US Deputy Attorney General launches cryptocurrency enforcement team at DOJ | #government | #hacking | #cyberattack


The Justice Department has announced a new National Cryptocurrency Enforcement Team alongside a civil cyber fraud initiative designed to punish government contractors with lackluster cybersecurity. 

US Deputy Attorney General Lisa Monaco was speaking at the Aspen Cyber Summit on Wednesday when announcing the new efforts. 

“Cryptocurrency exchanges want to be the banks of the future, well we need to make sure that folks can have confidence when they’re using these systems and we need to be poised to root out abuse. The point is to protect consumers,” she said.

“For too long, companies have chosen silence under the mistaken belief that its less risky to hide a breach than to bring it forward and report it. That changes today,” Monaco added in reference to the civil cyber fraud initiative, which she said would “use civil enforcement tools to pursue companies, those who are government contractors, who receive federal funds, when they fail to follow recommended cybersecurity standards.”

She went on to explain that the National Cryptocurrency Enforcement Team will be focused on disrupting financial markets that facilitate cybercrime.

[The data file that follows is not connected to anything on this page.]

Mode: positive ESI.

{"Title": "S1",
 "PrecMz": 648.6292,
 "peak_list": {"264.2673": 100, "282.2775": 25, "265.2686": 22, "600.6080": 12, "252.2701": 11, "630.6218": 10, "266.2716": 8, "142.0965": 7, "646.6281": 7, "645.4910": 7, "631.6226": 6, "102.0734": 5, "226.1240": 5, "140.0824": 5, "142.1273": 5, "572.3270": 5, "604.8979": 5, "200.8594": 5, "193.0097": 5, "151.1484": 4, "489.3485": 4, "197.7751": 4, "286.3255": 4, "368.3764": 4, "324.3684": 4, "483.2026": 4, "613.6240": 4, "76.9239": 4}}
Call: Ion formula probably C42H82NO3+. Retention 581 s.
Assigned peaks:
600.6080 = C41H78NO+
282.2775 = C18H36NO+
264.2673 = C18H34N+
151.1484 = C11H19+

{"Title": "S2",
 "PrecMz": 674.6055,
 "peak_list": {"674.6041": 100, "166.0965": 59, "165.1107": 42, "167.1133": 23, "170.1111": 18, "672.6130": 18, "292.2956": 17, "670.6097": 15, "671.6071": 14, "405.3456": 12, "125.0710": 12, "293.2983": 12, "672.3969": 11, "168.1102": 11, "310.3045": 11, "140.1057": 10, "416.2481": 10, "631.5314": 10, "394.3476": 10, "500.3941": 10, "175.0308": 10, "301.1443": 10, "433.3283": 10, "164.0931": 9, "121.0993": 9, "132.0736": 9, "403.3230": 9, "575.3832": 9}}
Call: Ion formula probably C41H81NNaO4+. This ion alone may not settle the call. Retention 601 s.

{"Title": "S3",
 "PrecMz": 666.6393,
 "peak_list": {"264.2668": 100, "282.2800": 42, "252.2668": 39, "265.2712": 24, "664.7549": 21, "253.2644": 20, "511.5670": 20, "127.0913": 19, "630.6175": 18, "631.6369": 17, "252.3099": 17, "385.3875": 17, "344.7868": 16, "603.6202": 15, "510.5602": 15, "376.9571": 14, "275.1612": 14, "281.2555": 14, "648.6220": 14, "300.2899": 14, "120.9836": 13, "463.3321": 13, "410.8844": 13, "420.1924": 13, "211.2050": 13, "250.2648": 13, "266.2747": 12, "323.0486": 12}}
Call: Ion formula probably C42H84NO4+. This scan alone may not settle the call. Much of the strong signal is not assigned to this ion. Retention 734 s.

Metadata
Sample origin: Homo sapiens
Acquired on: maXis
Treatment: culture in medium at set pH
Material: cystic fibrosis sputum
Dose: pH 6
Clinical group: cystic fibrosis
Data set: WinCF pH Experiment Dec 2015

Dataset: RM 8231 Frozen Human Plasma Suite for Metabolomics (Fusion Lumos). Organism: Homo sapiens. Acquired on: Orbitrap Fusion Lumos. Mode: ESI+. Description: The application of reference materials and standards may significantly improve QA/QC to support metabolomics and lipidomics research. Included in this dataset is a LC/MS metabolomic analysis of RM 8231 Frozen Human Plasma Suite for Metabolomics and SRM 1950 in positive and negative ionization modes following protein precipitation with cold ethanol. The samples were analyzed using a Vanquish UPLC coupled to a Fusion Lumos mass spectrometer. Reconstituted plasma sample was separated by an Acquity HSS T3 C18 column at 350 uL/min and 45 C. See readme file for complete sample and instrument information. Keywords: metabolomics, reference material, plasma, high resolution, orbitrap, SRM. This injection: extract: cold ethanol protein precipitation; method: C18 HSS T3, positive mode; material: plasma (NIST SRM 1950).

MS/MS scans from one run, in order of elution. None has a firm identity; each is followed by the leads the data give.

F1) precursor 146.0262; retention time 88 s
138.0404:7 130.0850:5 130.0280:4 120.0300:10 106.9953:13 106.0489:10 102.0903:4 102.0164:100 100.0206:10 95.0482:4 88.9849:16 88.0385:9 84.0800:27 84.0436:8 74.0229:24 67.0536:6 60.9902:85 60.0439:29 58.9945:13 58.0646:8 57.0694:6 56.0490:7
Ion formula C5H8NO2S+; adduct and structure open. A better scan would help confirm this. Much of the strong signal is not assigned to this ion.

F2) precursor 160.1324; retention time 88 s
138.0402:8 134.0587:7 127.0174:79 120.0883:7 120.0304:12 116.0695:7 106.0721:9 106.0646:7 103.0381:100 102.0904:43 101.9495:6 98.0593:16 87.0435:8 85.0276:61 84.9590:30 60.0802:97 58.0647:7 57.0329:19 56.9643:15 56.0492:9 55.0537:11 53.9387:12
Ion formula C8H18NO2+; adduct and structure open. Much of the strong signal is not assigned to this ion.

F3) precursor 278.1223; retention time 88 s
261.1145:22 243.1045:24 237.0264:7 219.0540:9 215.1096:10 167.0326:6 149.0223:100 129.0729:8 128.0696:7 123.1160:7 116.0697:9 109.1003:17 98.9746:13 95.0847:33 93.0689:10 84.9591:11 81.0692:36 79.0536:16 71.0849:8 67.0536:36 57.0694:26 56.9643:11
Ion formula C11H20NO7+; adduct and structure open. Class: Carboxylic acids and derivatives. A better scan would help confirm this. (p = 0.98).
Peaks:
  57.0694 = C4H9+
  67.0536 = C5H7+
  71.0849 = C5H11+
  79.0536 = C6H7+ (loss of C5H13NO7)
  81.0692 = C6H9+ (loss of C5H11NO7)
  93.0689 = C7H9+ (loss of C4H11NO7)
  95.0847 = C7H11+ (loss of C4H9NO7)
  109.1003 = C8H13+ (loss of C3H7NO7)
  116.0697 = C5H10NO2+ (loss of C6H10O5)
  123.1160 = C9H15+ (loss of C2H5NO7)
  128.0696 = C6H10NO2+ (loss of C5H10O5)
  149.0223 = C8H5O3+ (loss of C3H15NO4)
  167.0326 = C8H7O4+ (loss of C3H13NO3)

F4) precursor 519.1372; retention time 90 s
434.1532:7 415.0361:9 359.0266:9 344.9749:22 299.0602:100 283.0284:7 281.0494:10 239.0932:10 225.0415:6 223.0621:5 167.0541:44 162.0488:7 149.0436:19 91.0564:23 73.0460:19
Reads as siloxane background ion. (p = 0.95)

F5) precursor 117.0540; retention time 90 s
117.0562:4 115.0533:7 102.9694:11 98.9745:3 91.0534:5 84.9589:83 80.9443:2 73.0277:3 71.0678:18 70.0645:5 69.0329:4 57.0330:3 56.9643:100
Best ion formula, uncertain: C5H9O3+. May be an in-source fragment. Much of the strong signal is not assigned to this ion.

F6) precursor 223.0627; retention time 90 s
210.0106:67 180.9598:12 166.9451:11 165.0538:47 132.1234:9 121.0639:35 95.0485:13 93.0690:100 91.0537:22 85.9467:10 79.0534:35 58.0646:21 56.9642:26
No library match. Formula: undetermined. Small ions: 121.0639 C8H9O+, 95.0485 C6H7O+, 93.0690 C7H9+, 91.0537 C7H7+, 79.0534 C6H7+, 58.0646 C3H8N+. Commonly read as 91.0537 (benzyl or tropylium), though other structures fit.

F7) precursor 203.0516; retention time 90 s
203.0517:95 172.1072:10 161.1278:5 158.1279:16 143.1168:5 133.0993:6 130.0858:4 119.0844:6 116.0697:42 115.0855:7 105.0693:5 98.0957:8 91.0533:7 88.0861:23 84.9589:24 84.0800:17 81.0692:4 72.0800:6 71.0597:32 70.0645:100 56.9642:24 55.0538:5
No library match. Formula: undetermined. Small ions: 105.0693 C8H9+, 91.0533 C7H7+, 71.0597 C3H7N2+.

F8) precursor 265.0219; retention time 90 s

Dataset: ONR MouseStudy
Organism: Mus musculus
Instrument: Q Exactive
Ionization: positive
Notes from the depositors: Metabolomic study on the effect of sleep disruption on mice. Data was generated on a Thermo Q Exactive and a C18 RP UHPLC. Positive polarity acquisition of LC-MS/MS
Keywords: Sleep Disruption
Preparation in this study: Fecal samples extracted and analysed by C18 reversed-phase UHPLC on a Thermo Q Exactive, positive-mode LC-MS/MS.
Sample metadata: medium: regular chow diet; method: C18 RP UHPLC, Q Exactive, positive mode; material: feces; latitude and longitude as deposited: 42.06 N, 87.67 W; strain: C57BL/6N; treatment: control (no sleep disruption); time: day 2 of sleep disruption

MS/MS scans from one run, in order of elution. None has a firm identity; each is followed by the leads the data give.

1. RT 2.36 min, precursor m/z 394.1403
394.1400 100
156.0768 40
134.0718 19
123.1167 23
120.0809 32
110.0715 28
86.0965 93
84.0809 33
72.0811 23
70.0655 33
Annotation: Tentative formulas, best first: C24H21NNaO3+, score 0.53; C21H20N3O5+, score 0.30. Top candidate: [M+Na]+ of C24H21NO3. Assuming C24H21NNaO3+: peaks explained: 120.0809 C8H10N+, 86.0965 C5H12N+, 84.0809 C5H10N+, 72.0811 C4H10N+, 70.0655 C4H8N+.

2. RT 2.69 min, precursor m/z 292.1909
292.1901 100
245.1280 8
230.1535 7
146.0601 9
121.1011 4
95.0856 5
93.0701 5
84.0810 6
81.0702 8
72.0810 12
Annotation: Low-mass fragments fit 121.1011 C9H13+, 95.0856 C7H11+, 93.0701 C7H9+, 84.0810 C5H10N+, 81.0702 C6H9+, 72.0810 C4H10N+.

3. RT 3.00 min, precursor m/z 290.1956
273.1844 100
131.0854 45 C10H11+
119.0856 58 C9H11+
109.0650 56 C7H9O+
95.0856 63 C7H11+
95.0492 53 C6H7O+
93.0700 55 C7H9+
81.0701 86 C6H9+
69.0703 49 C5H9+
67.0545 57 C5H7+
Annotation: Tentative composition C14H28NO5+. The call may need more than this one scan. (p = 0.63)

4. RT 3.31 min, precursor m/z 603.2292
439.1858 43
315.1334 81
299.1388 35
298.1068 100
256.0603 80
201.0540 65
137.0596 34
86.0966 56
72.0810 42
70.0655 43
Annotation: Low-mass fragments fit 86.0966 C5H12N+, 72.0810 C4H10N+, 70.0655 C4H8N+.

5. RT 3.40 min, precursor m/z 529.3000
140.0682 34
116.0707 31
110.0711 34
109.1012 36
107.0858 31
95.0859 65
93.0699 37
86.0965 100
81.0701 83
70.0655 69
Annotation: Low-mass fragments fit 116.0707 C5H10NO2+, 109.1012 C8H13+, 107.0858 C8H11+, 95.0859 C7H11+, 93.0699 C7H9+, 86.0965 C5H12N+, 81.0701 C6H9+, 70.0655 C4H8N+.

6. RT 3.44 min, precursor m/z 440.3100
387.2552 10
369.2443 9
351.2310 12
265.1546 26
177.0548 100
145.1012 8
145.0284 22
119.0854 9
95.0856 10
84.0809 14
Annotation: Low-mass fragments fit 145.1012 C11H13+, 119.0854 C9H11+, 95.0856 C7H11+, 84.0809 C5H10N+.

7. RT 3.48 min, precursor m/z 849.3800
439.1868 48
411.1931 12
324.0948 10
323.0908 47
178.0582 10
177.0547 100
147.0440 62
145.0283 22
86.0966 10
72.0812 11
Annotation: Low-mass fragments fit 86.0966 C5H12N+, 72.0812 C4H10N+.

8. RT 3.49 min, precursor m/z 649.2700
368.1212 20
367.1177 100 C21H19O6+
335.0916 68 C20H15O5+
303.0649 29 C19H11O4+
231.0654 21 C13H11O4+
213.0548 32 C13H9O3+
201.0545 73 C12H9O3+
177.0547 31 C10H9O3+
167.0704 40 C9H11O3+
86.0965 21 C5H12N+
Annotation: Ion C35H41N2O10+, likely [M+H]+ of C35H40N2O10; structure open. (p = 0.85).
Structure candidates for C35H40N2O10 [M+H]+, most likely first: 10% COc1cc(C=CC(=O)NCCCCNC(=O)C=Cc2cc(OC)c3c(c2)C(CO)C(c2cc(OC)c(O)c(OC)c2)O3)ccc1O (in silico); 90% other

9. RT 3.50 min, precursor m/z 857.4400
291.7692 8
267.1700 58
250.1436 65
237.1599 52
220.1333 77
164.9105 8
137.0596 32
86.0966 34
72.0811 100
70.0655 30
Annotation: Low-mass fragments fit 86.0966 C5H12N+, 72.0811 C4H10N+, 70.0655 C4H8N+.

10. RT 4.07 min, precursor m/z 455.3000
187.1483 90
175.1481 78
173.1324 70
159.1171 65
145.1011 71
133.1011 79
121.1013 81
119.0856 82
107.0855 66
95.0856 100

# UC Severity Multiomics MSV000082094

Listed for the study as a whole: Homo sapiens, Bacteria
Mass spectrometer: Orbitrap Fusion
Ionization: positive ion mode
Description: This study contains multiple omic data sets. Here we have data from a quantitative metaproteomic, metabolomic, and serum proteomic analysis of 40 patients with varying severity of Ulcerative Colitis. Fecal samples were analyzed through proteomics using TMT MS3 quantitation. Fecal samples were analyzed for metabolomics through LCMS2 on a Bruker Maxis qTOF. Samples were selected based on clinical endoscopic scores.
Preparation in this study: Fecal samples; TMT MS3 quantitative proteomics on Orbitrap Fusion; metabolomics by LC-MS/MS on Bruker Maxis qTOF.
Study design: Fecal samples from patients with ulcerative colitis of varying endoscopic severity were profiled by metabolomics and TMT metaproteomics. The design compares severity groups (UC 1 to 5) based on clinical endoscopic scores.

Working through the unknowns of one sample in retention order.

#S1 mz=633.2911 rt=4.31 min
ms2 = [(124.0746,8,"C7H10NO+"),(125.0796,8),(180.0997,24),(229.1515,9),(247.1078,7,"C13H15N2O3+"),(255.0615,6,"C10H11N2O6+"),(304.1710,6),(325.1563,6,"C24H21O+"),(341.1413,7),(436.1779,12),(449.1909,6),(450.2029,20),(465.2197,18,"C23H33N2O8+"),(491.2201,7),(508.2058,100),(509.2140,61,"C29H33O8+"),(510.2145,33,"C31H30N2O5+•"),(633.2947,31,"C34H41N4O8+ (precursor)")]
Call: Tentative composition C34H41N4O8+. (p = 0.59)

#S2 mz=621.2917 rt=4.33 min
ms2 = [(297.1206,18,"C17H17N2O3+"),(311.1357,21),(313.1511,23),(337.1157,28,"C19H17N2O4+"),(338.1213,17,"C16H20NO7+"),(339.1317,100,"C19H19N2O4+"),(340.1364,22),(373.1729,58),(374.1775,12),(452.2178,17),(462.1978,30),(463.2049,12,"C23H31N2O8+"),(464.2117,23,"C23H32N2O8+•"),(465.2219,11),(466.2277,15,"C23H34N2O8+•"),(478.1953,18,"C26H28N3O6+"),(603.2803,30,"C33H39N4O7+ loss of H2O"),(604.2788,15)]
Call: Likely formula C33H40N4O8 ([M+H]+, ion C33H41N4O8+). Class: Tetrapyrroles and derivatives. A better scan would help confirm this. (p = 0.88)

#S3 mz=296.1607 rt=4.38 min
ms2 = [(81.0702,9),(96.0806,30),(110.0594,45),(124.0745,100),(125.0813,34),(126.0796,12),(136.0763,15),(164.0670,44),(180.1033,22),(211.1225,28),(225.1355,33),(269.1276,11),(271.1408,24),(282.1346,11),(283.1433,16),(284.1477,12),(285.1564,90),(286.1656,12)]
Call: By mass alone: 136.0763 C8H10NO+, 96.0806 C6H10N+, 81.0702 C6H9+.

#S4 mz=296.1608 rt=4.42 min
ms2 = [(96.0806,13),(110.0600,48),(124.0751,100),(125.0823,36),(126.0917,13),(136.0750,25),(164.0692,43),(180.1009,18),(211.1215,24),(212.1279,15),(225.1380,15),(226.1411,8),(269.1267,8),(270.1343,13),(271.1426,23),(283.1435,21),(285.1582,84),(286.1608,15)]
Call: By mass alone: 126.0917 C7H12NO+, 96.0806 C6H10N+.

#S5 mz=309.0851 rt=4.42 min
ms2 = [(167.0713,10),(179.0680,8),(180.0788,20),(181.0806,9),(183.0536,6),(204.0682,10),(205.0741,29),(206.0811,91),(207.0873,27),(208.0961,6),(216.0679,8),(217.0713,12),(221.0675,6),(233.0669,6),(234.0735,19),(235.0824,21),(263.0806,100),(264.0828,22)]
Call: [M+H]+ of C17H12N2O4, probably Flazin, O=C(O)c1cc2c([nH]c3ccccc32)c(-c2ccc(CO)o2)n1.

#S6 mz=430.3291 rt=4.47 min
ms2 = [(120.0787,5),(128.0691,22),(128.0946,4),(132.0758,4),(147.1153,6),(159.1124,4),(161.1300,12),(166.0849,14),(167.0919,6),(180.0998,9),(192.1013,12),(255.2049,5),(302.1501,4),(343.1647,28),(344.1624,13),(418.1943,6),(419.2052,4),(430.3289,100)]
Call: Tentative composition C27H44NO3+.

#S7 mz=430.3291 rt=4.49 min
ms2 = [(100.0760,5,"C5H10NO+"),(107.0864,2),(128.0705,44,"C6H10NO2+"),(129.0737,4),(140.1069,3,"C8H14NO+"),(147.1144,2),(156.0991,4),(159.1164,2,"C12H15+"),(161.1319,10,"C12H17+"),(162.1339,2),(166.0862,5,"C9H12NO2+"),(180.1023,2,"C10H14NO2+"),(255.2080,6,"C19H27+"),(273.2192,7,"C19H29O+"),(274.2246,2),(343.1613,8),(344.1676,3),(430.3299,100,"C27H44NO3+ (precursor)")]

The effort is one of many rolled out by the White House and Justice Department in recent months to address ransomware attacks and the cryptocurrency payments that continue to plague hospitals, schools and companies across the world. Last week President Joe Biden said in a statement that the White House plans to convene a 30-country meeting this month to address cybersecurity. 

Despite the increased focus from law enforcement, ransomware gangs have shown little reticence in attacking any organization they think is willing to pay. 

Monaco later said according to FBI data, investigations are showing more than 100 ransomware variants implicated in at least 1,000 attacks. 

The civil cyber fraud initiative will leverage the False Claims Act to fine companies that either fail to keep their products secure or fail to be transparent about security incidents. The federal government is still grappling with the fallout from the SolarWinds scandal that exposed significant amounts of data and systems within dozens of US government agencies. 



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